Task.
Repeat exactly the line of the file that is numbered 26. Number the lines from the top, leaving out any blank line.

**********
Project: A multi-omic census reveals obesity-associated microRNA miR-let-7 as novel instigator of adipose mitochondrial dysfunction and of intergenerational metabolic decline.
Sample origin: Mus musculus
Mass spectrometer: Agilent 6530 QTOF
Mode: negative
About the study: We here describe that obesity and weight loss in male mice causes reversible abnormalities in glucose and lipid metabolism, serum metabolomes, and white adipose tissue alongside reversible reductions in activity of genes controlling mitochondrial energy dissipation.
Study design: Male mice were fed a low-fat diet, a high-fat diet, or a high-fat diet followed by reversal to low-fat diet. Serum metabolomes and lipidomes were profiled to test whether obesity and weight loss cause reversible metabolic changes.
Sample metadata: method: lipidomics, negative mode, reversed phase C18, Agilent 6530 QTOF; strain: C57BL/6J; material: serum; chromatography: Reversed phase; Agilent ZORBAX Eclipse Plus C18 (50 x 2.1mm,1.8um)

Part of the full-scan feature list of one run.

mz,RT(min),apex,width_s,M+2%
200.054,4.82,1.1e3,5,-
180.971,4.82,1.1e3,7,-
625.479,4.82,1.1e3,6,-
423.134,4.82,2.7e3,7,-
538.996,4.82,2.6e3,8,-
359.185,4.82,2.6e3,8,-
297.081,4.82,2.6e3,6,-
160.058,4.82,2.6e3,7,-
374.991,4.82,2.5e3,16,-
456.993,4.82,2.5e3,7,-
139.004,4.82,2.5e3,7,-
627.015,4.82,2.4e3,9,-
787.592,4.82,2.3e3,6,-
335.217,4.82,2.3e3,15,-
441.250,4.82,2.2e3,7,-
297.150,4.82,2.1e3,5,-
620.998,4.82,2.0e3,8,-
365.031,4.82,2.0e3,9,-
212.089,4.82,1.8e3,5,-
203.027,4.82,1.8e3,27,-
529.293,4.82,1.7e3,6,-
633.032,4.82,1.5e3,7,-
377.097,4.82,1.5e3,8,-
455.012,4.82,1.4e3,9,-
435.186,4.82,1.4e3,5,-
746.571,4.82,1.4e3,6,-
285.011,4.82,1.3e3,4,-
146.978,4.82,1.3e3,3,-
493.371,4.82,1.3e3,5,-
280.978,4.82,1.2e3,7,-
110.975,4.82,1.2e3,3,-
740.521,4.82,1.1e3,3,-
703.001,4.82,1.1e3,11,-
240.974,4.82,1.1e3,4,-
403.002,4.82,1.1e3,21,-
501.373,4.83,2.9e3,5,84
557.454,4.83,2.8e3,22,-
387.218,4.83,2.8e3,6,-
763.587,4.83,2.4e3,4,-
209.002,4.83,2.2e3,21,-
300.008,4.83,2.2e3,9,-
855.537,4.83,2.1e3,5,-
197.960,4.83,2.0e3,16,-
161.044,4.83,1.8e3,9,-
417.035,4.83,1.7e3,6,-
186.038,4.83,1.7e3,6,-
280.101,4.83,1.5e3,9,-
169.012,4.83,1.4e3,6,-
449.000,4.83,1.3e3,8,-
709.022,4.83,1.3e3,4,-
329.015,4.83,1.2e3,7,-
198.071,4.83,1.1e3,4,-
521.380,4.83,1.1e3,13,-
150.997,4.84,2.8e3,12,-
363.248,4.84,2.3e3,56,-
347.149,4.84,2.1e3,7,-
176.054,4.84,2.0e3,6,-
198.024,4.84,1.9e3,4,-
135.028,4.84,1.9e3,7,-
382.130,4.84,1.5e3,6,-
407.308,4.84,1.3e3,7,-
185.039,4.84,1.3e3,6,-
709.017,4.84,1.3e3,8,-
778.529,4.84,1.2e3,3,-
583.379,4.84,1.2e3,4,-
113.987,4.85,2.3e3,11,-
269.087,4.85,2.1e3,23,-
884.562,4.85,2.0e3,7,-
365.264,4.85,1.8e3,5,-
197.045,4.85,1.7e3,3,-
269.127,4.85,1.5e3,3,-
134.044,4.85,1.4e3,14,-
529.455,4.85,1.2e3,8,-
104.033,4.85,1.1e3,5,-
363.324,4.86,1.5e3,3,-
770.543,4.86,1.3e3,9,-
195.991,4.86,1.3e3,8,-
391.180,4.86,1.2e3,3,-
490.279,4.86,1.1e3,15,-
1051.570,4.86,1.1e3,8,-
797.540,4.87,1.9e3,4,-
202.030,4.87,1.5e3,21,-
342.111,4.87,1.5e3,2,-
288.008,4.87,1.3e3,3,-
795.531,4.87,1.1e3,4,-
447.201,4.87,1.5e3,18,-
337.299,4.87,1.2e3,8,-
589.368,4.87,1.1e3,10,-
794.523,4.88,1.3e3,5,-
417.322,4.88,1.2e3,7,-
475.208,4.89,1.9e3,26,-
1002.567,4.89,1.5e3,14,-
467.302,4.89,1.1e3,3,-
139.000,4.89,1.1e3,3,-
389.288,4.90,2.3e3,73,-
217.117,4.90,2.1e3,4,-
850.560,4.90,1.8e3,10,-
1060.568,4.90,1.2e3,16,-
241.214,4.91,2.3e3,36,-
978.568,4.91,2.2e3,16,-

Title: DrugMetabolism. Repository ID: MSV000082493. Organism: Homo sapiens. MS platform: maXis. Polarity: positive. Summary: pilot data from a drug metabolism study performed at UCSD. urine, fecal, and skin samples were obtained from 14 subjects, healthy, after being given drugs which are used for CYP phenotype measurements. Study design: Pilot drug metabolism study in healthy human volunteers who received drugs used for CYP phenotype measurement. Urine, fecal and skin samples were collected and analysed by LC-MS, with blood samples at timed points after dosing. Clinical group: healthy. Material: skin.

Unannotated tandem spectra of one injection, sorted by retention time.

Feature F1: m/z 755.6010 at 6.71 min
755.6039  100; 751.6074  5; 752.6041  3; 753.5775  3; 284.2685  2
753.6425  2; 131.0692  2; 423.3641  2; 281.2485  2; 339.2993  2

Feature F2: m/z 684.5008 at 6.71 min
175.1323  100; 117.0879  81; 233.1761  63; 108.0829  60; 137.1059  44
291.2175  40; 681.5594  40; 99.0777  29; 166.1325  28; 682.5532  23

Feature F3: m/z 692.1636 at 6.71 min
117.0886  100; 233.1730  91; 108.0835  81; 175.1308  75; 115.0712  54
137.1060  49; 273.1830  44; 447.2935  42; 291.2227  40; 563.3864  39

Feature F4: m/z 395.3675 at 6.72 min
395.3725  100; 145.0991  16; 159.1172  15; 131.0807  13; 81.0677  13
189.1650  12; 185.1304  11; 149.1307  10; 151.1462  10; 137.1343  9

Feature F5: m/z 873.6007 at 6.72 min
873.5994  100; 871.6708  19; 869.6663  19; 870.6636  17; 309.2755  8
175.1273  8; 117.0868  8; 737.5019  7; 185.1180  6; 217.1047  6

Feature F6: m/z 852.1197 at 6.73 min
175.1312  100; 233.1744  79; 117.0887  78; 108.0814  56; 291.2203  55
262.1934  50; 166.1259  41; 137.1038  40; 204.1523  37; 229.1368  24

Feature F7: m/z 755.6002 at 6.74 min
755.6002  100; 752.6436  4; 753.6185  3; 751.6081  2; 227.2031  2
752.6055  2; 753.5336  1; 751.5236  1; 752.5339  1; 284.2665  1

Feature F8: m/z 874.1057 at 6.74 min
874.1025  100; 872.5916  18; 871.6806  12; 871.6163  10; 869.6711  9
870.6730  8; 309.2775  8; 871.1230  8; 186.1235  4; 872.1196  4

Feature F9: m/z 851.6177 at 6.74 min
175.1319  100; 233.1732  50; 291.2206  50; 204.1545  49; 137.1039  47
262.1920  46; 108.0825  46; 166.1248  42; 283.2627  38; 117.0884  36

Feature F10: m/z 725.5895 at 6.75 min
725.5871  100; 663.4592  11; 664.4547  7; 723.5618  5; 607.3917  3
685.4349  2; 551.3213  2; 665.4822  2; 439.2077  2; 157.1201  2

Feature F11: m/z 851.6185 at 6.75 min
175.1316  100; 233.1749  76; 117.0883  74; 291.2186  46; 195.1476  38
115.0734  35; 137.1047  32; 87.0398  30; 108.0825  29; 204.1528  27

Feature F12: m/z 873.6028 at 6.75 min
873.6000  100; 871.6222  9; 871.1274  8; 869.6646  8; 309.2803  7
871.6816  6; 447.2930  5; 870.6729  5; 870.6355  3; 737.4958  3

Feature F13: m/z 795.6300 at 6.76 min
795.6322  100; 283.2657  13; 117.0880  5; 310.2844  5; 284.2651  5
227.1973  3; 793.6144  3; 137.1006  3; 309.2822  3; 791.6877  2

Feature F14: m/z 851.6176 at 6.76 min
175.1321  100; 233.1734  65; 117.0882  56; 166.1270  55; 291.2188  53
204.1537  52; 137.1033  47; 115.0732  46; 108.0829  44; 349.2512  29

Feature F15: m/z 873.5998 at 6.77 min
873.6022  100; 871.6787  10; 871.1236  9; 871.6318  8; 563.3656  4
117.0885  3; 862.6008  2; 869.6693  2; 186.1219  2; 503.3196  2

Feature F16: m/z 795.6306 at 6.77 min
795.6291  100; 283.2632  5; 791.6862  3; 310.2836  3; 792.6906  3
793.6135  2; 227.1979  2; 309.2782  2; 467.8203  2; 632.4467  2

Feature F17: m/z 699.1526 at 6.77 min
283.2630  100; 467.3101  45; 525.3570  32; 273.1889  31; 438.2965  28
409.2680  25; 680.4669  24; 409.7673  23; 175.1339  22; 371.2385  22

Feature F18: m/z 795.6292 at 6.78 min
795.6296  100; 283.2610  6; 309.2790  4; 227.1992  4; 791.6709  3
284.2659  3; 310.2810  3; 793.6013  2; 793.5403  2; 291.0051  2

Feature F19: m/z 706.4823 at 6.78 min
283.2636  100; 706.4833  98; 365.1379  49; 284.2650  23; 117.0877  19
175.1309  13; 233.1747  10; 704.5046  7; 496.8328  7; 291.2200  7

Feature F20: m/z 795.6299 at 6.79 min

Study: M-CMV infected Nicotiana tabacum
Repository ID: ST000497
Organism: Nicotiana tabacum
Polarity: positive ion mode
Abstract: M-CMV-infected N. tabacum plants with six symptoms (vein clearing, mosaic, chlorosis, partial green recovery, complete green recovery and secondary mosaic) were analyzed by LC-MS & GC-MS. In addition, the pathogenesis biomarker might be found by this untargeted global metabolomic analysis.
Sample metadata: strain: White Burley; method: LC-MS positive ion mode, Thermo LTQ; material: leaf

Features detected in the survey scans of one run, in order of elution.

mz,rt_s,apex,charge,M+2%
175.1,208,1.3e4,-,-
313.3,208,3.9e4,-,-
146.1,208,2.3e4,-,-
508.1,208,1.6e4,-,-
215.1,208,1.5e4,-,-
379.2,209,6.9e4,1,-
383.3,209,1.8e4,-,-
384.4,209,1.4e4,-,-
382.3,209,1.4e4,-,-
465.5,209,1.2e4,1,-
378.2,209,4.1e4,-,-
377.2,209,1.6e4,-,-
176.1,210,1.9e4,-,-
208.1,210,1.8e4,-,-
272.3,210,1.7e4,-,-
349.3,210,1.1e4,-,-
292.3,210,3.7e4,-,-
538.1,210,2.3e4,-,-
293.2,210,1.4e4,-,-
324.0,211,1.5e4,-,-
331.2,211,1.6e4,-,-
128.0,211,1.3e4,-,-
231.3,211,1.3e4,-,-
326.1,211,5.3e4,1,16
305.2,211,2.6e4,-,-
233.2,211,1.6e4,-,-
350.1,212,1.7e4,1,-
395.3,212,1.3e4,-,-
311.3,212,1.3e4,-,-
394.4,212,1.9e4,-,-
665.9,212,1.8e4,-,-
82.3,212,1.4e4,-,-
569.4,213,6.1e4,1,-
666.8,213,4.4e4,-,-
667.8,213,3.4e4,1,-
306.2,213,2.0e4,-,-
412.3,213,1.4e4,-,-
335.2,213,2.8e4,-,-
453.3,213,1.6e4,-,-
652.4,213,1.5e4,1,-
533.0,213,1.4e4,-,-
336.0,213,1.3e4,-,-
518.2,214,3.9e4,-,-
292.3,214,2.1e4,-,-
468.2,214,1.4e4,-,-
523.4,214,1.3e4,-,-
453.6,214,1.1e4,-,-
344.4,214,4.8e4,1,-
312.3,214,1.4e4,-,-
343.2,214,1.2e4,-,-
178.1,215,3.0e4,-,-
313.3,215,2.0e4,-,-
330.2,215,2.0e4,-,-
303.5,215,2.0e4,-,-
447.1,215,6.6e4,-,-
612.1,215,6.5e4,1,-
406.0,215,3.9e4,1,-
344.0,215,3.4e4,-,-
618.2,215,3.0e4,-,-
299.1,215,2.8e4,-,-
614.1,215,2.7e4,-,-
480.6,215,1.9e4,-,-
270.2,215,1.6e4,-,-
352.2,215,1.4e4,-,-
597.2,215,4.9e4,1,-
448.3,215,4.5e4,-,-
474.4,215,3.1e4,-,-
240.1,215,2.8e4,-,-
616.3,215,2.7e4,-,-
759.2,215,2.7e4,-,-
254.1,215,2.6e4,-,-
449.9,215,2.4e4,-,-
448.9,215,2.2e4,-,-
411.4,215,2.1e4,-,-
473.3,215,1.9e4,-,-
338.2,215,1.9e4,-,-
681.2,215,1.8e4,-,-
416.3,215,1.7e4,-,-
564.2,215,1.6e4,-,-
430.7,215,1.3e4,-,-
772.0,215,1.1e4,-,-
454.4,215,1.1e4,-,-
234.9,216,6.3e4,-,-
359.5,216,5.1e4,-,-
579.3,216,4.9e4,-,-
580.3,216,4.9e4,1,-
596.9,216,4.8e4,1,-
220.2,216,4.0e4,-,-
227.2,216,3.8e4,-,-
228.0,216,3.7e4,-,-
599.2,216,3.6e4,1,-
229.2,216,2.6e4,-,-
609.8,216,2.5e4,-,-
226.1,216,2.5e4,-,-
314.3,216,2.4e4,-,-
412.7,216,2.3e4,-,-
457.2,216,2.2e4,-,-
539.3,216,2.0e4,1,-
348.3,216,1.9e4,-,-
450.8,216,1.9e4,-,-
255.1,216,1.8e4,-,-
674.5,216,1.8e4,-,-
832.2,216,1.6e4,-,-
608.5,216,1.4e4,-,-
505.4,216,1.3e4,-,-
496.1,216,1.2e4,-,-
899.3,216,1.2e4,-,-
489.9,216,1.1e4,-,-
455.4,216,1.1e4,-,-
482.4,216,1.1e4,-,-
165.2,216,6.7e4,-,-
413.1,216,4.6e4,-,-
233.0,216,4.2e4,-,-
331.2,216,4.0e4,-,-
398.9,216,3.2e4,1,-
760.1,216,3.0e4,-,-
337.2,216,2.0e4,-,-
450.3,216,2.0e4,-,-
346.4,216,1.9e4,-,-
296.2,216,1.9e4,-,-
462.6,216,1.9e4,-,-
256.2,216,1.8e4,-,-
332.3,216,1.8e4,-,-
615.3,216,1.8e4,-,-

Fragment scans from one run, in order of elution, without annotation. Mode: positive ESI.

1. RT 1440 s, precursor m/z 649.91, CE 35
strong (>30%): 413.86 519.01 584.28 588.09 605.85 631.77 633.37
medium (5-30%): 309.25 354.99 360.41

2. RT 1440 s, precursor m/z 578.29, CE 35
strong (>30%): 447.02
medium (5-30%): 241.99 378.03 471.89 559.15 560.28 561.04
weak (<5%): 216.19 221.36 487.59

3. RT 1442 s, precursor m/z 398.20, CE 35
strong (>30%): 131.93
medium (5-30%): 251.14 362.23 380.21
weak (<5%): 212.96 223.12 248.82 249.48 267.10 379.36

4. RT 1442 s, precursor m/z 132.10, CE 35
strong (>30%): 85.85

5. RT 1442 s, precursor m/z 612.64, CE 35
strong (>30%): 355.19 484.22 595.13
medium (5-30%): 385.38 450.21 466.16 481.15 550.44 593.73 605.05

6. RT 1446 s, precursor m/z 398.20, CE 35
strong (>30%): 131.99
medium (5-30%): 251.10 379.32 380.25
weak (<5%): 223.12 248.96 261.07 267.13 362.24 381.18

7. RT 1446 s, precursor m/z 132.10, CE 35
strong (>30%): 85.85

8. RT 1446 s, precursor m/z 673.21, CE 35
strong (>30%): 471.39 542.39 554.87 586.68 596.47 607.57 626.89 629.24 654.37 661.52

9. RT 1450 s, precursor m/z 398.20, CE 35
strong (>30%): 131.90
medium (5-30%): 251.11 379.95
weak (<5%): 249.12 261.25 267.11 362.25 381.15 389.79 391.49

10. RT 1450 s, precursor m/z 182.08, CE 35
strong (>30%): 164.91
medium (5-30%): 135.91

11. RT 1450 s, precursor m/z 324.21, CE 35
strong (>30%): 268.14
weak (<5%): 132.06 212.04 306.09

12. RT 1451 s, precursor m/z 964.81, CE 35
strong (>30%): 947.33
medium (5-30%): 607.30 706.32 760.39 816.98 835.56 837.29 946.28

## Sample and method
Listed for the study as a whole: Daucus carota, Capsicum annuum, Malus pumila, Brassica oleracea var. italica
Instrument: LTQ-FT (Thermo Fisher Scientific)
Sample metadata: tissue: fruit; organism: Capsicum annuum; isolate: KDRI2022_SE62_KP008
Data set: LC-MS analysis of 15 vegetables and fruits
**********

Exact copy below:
620.998,4.82,2.0e3,8,-